is the responsibility of the government office and whatever and
what are the triggers where responsibility transfers from one
to the other. That is one of the reasons why we were talking about
the importance of clear triggers and understanding in certain
parts of this legislation comes in. I do not have a problem with
it provided there is clarity about it. I have to say that, at
the present moment, there could be more clarity than there is.
Q23 Lord Brooke of Alverthorpe: If
I may continue on that subject, of the existing organisations
in category 1 or 2 who, if anyone, should be the lead co-ordinator
in planning and responding to an emergency? Perhaps you might
also say something regarding the criticisms you have made about
the concept of lead government departments not working particularly
well and what you would see as an alternative.
Councillor Chalke: If I may answer
the first part, we believe that the lead co-ordinator for planning
and preparation should be the local authority. The response is
incident dependent but usually at the moment it is the police,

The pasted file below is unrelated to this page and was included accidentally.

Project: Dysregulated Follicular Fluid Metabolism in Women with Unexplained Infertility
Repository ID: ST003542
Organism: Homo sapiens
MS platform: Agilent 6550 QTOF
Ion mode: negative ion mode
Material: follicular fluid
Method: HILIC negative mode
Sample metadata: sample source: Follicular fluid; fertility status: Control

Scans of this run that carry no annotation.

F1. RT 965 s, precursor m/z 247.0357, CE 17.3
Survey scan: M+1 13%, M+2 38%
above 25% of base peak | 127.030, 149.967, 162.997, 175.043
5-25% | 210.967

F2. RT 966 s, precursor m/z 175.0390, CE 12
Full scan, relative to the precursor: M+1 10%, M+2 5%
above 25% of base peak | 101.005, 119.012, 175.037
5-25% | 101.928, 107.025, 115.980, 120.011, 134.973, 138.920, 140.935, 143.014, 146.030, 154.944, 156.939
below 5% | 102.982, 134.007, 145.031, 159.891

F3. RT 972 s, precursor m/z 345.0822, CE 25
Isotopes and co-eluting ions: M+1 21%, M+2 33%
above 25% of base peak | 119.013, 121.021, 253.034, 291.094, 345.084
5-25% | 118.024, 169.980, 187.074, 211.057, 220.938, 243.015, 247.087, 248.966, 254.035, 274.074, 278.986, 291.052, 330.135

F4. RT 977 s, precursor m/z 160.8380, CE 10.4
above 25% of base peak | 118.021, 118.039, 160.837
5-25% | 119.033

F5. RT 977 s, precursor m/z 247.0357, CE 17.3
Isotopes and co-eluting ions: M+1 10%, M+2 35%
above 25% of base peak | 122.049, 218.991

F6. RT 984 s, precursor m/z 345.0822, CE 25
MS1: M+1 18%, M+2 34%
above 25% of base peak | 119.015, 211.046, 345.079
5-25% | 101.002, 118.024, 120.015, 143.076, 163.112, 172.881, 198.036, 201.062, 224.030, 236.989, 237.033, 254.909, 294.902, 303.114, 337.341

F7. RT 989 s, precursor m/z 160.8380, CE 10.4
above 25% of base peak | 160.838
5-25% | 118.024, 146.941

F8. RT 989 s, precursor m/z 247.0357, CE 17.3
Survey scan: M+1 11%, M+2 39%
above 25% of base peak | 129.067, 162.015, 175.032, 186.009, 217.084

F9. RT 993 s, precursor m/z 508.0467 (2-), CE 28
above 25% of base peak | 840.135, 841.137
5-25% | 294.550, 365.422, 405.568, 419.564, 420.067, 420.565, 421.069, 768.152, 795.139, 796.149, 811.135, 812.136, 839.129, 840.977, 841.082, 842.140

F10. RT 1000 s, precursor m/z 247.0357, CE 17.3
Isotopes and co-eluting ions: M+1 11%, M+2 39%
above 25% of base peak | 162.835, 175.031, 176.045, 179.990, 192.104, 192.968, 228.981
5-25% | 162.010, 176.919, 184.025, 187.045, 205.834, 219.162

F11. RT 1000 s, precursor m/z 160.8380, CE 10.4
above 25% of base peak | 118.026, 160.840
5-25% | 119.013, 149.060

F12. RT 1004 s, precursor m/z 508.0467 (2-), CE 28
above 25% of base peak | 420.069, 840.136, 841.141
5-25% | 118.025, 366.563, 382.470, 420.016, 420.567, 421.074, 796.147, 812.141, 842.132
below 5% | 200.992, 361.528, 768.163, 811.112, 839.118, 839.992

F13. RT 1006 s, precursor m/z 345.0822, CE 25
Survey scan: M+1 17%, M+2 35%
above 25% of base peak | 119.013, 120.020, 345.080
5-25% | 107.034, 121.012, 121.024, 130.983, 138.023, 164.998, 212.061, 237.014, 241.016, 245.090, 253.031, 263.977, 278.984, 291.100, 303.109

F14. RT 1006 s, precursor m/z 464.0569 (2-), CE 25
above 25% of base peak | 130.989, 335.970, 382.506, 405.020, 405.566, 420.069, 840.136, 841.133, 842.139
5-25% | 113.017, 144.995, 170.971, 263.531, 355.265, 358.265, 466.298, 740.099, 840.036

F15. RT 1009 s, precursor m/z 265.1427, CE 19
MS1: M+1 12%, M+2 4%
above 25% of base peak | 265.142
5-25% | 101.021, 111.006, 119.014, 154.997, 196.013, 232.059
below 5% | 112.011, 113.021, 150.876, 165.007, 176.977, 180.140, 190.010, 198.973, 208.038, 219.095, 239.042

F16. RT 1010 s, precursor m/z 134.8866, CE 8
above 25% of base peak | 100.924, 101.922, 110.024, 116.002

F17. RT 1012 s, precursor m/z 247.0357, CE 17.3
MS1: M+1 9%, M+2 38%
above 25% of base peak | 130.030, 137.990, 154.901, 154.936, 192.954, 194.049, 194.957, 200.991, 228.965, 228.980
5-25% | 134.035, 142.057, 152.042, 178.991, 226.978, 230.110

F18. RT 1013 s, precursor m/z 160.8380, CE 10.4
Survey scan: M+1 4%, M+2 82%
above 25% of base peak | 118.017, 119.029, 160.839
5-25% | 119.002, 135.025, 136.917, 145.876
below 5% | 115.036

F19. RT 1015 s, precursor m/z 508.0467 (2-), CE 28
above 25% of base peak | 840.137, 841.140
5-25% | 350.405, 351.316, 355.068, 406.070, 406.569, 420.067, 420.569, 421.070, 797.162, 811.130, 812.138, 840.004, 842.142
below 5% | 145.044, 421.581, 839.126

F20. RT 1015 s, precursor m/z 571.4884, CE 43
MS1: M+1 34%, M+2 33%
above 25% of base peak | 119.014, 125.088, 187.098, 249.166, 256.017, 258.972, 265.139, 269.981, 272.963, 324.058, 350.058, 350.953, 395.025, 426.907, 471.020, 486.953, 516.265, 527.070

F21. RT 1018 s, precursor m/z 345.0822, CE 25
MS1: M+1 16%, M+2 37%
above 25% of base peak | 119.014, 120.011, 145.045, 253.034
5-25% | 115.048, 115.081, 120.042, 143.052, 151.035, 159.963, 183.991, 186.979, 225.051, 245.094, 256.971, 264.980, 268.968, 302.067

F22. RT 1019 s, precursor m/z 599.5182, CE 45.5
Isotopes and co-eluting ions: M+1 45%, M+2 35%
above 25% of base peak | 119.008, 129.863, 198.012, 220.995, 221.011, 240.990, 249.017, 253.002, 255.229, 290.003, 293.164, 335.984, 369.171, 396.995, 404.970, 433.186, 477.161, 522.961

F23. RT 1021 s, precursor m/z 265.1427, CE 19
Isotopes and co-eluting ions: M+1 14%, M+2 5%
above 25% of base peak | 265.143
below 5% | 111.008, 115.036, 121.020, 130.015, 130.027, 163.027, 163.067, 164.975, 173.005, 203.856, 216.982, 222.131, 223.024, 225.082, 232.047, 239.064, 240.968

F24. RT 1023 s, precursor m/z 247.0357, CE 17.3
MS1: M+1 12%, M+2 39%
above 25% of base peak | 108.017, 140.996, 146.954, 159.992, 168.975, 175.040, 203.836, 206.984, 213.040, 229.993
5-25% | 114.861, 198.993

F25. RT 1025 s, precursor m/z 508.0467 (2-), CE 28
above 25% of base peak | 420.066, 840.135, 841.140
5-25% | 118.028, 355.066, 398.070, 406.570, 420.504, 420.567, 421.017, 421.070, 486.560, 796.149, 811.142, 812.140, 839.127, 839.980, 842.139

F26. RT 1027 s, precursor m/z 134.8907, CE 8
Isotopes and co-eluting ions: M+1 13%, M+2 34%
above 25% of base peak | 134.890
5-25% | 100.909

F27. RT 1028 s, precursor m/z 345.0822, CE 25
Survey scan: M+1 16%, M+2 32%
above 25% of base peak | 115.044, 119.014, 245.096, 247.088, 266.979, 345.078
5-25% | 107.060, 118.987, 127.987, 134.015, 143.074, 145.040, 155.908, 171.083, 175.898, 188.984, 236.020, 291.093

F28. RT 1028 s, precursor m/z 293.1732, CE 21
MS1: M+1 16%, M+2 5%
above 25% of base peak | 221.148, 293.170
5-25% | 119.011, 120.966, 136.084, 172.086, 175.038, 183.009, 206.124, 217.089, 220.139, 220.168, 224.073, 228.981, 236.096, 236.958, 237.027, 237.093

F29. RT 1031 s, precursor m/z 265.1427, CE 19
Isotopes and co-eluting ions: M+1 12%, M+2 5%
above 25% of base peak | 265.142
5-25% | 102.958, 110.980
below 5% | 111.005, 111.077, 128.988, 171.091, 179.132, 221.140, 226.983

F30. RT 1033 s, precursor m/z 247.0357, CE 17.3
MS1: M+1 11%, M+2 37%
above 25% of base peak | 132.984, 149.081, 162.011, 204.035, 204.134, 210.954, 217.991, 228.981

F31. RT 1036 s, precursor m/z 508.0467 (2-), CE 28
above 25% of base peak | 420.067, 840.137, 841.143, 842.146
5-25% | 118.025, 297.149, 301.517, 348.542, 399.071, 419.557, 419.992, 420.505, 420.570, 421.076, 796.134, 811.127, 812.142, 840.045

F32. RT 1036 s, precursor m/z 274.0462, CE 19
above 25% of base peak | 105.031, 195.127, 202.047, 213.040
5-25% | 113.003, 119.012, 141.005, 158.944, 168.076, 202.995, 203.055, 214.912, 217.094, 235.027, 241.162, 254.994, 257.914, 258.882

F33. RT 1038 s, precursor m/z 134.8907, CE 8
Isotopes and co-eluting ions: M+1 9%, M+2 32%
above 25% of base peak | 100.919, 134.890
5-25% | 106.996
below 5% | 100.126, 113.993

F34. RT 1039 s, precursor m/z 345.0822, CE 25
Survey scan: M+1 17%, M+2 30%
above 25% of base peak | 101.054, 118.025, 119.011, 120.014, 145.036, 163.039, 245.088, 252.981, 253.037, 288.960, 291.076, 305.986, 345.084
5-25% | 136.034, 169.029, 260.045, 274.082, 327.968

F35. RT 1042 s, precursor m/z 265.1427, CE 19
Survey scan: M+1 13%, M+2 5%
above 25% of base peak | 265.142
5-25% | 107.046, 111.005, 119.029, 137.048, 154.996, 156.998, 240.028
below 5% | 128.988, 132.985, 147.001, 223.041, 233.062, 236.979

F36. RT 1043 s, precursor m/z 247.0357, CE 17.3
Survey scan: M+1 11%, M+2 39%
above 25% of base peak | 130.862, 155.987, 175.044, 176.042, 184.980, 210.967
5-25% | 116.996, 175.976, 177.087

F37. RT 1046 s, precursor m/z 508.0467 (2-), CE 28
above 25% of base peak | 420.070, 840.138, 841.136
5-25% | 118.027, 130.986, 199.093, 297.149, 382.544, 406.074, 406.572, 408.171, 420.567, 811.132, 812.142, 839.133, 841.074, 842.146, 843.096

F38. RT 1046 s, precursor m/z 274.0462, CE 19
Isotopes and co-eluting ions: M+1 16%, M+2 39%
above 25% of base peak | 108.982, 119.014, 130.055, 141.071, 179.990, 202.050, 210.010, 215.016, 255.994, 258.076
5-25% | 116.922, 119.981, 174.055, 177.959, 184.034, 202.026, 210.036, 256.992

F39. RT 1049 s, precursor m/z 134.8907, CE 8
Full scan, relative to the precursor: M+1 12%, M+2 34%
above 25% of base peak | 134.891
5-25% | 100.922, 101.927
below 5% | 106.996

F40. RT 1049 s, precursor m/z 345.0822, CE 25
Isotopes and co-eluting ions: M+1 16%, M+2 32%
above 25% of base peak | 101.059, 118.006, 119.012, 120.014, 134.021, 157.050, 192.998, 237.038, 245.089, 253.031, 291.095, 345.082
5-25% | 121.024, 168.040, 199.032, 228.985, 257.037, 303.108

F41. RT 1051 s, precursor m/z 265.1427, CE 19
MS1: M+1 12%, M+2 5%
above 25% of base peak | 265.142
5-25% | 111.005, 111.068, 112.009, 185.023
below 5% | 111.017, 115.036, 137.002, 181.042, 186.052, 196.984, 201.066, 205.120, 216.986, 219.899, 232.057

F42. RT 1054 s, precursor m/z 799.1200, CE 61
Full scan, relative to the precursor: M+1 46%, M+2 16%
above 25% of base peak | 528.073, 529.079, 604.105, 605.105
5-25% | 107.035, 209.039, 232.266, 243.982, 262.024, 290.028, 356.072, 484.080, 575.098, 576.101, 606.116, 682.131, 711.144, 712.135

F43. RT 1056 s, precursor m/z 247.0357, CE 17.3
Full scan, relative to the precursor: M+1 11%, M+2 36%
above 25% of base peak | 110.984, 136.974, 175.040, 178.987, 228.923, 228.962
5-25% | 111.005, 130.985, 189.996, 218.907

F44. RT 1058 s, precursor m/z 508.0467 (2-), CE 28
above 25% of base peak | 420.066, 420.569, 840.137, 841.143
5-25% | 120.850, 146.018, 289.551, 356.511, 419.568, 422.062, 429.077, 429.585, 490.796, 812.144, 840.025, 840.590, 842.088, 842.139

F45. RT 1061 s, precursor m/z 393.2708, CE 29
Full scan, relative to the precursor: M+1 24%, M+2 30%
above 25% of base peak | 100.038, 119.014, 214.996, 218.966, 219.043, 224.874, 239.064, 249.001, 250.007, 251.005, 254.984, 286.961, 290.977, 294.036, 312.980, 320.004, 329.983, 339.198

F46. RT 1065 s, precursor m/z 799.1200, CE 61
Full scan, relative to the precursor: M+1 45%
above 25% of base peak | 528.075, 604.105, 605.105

but it would be the relevant agency. All of the category 1 organisations
should be responsible for risk assessment; they should all be
doing their own risk assessment. The second part . . .
Mr Ward: Yes, if I could just
amplify. The community leadership in the planning phase should
lie with local authorities. Clearly, with the response, I believe
the lead should be with the police, as it is at the moment. Regarding
the categories, we have stated that there should be other agencies
involved in the category 1 and category 2 tiers. Particularly
in the category 1, we have cited the health agencies: the primary
care trust, the health protection agency, the strategic health
authorities and the hospital trusts. We feel it is vitally important
that they are brought in because they are an extension of the
scene. In the eventuality of rescue by the fire service, victims
are delivered by the Ambulance Service to the health service,
I believe that they must be included in category 1. With regards
to the category 2, we have also stated there that the utilities
and the major transport providers should be aligned to this category
and I can give a fine example with transport agencies because
local authorities rely on transport to take people from the incident
site to rest centres and therefore there must be that co-operative
requirement for us to be able to plan adequately.
Mr Griffin: The second point related
to concerns which were touched on about the lead government department
arrangement and I think our concerns there relate to consistency.
One of the key issues why we support this legislation so far as
it imposes obligations on local authorities is that it is likely
to be a contributor to greater consistency of quality than we
have at the present moment and we have concerns about inconsistency